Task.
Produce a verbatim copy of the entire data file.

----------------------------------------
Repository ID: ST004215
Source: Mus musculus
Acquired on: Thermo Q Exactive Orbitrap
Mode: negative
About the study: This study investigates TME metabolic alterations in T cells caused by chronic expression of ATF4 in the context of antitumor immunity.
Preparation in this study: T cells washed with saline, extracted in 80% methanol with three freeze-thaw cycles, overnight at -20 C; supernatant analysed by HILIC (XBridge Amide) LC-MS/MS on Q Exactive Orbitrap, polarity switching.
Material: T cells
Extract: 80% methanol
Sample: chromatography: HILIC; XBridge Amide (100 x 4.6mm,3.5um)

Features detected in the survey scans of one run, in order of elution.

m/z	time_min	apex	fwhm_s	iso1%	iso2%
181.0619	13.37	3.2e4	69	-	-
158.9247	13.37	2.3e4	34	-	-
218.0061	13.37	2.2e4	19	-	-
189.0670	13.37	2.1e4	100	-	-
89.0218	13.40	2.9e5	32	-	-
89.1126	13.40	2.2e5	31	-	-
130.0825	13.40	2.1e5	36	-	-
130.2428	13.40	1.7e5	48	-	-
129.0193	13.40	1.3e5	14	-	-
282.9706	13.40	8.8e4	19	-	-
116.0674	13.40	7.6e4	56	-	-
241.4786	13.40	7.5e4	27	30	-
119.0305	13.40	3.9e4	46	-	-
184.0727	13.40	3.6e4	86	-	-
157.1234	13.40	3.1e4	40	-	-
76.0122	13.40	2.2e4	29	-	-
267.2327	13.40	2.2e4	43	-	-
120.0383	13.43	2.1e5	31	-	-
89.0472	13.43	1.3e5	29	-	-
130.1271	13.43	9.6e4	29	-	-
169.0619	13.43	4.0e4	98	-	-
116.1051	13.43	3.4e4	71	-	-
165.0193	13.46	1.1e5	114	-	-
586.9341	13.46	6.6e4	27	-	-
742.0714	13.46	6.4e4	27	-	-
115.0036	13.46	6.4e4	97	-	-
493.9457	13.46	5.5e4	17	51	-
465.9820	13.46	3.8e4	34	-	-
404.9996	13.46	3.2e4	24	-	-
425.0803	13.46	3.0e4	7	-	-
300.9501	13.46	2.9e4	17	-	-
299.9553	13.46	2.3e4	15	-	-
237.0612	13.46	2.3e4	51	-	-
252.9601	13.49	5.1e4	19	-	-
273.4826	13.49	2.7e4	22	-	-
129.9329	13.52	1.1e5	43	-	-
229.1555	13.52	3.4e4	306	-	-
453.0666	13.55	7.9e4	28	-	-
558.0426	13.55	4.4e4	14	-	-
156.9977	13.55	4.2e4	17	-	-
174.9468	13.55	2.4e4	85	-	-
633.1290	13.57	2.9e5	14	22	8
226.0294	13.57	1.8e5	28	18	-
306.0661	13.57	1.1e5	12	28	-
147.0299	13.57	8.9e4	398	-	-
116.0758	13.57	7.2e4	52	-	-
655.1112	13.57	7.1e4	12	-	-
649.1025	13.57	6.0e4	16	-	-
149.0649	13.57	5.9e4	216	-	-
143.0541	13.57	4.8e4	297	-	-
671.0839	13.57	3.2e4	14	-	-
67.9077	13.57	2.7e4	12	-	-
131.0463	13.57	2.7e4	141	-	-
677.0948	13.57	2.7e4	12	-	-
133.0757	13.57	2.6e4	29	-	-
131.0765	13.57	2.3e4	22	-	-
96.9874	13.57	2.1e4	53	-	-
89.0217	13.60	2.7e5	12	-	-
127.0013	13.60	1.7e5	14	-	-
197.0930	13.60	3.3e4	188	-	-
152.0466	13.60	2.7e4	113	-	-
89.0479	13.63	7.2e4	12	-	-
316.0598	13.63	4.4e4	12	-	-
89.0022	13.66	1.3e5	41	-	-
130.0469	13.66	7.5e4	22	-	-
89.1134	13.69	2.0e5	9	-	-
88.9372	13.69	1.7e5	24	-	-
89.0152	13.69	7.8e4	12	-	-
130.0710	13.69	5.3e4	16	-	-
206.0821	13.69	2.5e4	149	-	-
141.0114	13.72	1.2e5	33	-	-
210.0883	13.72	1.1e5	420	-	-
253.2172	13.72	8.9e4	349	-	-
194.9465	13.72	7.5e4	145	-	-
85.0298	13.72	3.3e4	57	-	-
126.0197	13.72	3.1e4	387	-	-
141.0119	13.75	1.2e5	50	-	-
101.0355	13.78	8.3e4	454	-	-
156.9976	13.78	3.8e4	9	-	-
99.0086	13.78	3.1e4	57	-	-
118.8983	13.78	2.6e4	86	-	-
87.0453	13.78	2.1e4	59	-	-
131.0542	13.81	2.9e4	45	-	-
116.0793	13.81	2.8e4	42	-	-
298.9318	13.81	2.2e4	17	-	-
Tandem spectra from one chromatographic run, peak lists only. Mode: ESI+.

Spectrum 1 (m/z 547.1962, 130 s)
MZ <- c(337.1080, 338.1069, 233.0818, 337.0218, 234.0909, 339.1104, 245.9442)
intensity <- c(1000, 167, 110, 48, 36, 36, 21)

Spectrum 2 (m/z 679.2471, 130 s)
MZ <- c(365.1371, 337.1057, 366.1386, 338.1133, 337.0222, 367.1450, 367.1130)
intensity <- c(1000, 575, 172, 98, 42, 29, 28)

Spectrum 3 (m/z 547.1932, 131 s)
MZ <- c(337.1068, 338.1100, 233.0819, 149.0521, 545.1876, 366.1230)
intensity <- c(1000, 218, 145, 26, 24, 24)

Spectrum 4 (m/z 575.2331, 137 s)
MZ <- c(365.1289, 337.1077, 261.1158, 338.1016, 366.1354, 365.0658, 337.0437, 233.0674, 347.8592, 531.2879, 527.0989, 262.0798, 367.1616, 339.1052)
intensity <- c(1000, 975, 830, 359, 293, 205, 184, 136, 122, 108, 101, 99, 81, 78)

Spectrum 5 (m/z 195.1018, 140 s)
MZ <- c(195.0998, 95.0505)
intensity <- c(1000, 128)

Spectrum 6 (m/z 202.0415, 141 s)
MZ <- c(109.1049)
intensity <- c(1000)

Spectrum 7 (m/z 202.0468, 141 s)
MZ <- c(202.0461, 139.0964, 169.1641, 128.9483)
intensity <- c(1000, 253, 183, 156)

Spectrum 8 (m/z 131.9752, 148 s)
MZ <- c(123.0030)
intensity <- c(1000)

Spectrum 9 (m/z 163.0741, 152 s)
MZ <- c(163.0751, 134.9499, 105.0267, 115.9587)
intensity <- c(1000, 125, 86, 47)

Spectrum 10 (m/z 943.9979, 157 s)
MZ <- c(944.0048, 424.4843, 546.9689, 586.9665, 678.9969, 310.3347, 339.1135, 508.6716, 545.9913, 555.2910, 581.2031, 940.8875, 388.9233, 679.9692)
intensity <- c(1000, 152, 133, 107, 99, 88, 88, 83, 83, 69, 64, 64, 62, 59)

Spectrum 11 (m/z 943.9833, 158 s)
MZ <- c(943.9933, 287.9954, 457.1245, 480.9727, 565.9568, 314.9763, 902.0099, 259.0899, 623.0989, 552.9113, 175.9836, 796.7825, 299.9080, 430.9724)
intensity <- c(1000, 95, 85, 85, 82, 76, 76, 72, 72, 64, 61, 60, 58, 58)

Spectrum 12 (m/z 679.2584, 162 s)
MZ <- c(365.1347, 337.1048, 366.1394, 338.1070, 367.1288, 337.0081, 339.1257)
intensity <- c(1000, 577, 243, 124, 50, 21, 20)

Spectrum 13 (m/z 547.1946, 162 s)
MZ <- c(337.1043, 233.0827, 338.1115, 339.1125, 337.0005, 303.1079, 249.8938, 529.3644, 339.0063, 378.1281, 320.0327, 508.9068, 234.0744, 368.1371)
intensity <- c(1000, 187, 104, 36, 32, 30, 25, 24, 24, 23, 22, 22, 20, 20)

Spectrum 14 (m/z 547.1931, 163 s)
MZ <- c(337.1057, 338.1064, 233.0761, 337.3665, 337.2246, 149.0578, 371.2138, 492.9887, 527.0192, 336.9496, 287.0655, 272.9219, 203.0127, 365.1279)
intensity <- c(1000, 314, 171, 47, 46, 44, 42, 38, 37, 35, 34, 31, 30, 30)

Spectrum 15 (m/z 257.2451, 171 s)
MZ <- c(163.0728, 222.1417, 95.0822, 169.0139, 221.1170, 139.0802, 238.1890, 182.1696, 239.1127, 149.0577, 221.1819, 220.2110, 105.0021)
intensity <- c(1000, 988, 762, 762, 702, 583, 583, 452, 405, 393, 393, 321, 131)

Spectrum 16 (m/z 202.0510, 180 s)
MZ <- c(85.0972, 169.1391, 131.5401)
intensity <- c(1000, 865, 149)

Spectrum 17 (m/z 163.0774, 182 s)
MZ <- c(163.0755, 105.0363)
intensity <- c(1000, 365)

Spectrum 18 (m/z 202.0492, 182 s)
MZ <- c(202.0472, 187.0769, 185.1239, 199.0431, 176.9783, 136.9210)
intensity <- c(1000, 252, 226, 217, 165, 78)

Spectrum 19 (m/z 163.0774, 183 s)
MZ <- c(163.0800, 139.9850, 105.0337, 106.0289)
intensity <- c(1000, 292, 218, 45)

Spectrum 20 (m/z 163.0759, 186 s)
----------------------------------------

Repository ID: ST004215
Source: Mus musculus
Acquired on: Thermo Q Exactive Orbitrap
Mode: negative
About the study: This study investigates TME metabolic alterations in T cells caused by chronic expression of ATF4 in the context of antitumor immunity.
Preparation in this study: T cells washed with saline, extracted in 80% methanol with three freeze-thaw cycles, overnight at -20 C; supernatant analysed by HILIC (XBridge Amide) LC-MS/MS on Q Exactive Orbitrap, polarity switching.
Material: T cells
Extract: 80% methanol
Sample: chromatography: HILIC; XBridge Amide (100 x 4.6mm,3.5um)

Features detected in the survey scans of one run, in order of elution.

m/z	time_min	apex	fwhm_s	iso1%	iso2%
181.0619	13.37	3.2e4	69	-	-
158.9247	13.37	2.3e4	34	-	-
218.0061	13.37	2.2e4	19	-	-
189.0670	13.37	2.1e4	100	-	-
89.0218	13.40	2.9e5	32	-	-
89.1126	13.40	2.2e5	31	-	-
130.0825	13.40	2.1e5	36	-	-
130.2428	13.40	1.7e5	48	-	-
129.0193	13.40	1.3e5	14	-	-
282.9706	13.40	8.8e4	19	-	-
116.0674	13.40	7.6e4	56	-	-
241.4786	13.40	7.5e4	27	30	-
119.0305	13.40	3.9e4	46	-	-
184.0727	13.40	3.6e4	86	-	-
157.1234	13.40	3.1e4	40	-	-
76.0122	13.40	2.2e4	29	-	-
267.2327	13.40	2.2e4	43	-	-
120.0383	13.43	2.1e5	31	-	-
89.0472	13.43	1.3e5	29	-	-
130.1271	13.43	9.6e4	29	-	-
169.0619	13.43	4.0e4	98	-	-
116.1051	13.43	3.4e4	71	-	-
165.0193	13.46	1.1e5	114	-	-
586.9341	13.46	6.6e4	27	-	-
742.0714	13.46	6.4e4	27	-	-
115.0036	13.46	6.4e4	97	-	-
493.9457	13.46	5.5e4	17	51	-
465.9820	13.46	3.8e4	34	-	-
404.9996	13.46	3.2e4	24	-	-
425.0803	13.46	3.0e4	7	-	-
300.9501	13.46	2.9e4	17	-	-
299.9553	13.46	2.3e4	15	-	-
237.0612	13.46	2.3e4	51	-	-
252.9601	13.49	5.1e4	19	-	-
273.4826	13.49	2.7e4	22	-	-
129.9329	13.52	1.1e5	43	-	-
229.1555	13.52	3.4e4	306	-	-
453.0666	13.55	7.9e4	28	-	-
558.0426	13.55	4.4e4	14	-	-
156.9977	13.55	4.2e4	17	-	-
174.9468	13.55	2.4e4	85	-	-
633.1290	13.57	2.9e5	14	22	8
226.0294	13.57	1.8e5	28	18	-
306.0661	13.57	1.1e5	12	28	-
147.0299	13.57	8.9e4	398	-	-
116.0758	13.57	7.2e4	52	-	-
655.1112	13.57	7.1e4	12	-	-
649.1025	13.57	6.0e4	16	-	-
149.0649	13.57	5.9e4	216	-	-
143.0541	13.57	4.8e4	297	-	-
671.0839	13.57	3.2e4	14	-	-
67.9077	13.57	2.7e4	12	-	-
131.0463	13.57	2.7e4	141	-	-
677.0948	13.57	2.7e4	12	-	-
133.0757	13.57	2.6e4	29	-	-
131.0765	13.57	2.3e4	22	-	-
96.9874	13.57	2.1e4	53	-	-
89.0217	13.60	2.7e5	12	-	-
127.0013	13.60	1.7e5	14	-	-
197.0930	13.60	3.3e4	188	-	-
152.0466	13.60	2.7e4	113	-	-
89.0479	13.63	7.2e4	12	-	-
316.0598	13.63	4.4e4	12	-	-
89.0022	13.66	1.3e5	41	-	-
130.0469	13.66	7.5e4	22	-	-
89.1134	13.69	2.0e5	9	-	-
88.9372	13.69	1.7e5	24	-	-
89.0152	13.69	7.8e4	12	-	-
130.0710	13.69	5.3e4	16	-	-
206.0821	13.69	2.5e4	149	-	-
141.0114	13.72	1.2e5	33	-	-
210.0883	13.72	1.1e5	420	-	-
253.2172	13.72	8.9e4	349	-	-
194.9465	13.72	7.5e4	145	-	-
85.0298	13.72	3.3e4	57	-	-
126.0197	13.72	3.1e4	387	-	-
141.0119	13.75	1.2e5	50	-	-
101.0355	13.78	8.3e4	454	-	-
156.9976	13.78	3.8e4	9	-	-
99.0086	13.78	3.1e4	57	-	-
118.8983	13.78	2.6e4	86	-	-
87.0453	13.78	2.1e4	59	-	-
131.0542	13.81	2.9e4	45	-	-
116.0793	13.81	2.8e4	42	-	-
298.9318	13.81	2.2e4	17	-	-
Tandem spectra from one chromatographic run, peak lists only. Mode: ESI+.

Spectrum 1 (m/z 547.1962, 130 s)
MZ <- c(337.1080, 338.1069, 233.0818, 337.0218, 234.0909, 339.1104, 245.9442)
intensity <- c(1000, 167, 110, 48, 36, 36, 21)

Spectrum 2 (m/z 679.2471, 130 s)
MZ <- c(365.1371, 337.1057, 366.1386, 338.1133, 337.0222, 367.1450, 367.1130)
intensity <- c(1000, 575, 172, 98, 42, 29, 28)

Spectrum 3 (m/z 547.1932, 131 s)
MZ <- c(337.1068, 338.1100, 233.0819, 149.0521, 545.1876, 366.1230)
intensity <- c(1000, 218, 145, 26, 24, 24)

Spectrum 4 (m/z 575.2331, 137 s)
MZ <- c(365.1289, 337.1077, 261.1158, 338.1016, 366.1354, 365.0658, 337.0437, 233.0674, 347.8592, 531.2879, 527.0989, 262.0798, 367.1616, 339.1052)
intensity <- c(1000, 975, 830, 359, 293, 205, 184, 136, 122, 108, 101, 99, 81, 78)

Spectrum 5 (m/z 195.1018, 140 s)
MZ <- c(195.0998, 95.0505)
intensity <- c(1000, 128)

Spectrum 6 (m/z 202.0415, 141 s)
MZ <- c(109.1049)
intensity <- c(1000)

Spectrum 7 (m/z 202.0468, 141 s)
MZ <- c(202.0461, 139.0964, 169.1641, 128.9483)
intensity <- c(1000, 253, 183, 156)

Spectrum 8 (m/z 131.9752, 148 s)
MZ <- c(123.0030)
intensity <- c(1000)

Spectrum 9 (m/z 163.0741, 152 s)
MZ <- c(163.0751, 134.9499, 105.0267, 115.9587)
intensity <- c(1000, 125, 86, 47)

Spectrum 10 (m/z 943.9979, 157 s)
MZ <- c(944.0048, 424.4843, 546.9689, 586.9665, 678.9969, 310.3347, 339.1135, 508.6716, 545.9913, 555.2910, 581.2031, 940.8875, 388.9233, 679.9692)
intensity <- c(1000, 152, 133, 107, 99, 88, 88, 83, 83, 69, 64, 64, 62, 59)

Spectrum 11 (m/z 943.9833, 158 s)
MZ <- c(943.9933, 287.9954, 457.1245, 480.9727, 565.9568, 314.9763, 902.0099, 259.0899, 623.0989, 552.9113, 175.9836, 796.7825, 299.9080, 430.9724)
intensity <- c(1000, 95, 85, 85, 82, 76, 76, 72, 72, 64, 61, 60, 58, 58)

Spectrum 12 (m/z 679.2584, 162 s)
MZ <- c(365.1347, 337.1048, 366.1394, 338.1070, 367.1288, 337.0081, 339.1257)
intensity <- c(1000, 577, 243, 124, 50, 21, 20)

Spectrum 13 (m/z 547.1946, 162 s)
MZ <- c(337.1043, 233.0827, 338.1115, 339.1125, 337.0005, 303.1079, 249.8938, 529.3644, 339.0063, 378.1281, 320.0327, 508.9068, 234.0744, 368.1371)
intensity <- c(1000, 187, 104, 36, 32, 30, 25, 24, 24, 23, 22, 22, 20, 20)

Spectrum 14 (m/z 547.1931, 163 s)
MZ <- c(337.1057, 338.1064, 233.0761, 337.3665, 337.2246, 149.0578, 371.2138, 492.9887, 527.0192, 336.9496, 287.0655, 272.9219, 203.0127, 365.1279)
intensity <- c(1000, 314, 171, 47, 46, 44, 42, 38, 37, 35, 34, 31, 30, 30)

Spectrum 15 (m/z 257.2451, 171 s)
MZ <- c(163.0728, 222.1417, 95.0822, 169.0139, 221.1170, 139.0802, 238.1890, 182.1696, 239.1127, 149.0577, 221.1819, 220.2110, 105.0021)
intensity <- c(1000, 988, 762, 762, 702, 583, 583, 452, 405, 393, 393, 321, 131)

Spectrum 16 (m/z 202.0510, 180 s)
MZ <- c(85.0972, 169.1391, 131.5401)
intensity <- c(1000, 865, 149)

Spectrum 17 (m/z 163.0774, 182 s)
MZ <- c(163.0755, 105.0363)
intensity <- c(1000, 365)

Spectrum 18 (m/z 202.0492, 182 s)
MZ <- c(202.0472, 187.0769, 185.1239, 199.0431, 176.9783, 136.9210)
intensity <- c(1000, 252, 226, 217, 165, 78)

Spectrum 19 (m/z 163.0774, 183 s)
MZ <- c(163.0800, 139.9850, 105.0337, 106.0289)
intensity <- c(1000, 292, 218, 45)

Spectrum 20 (m/z 163.0759, 186 s)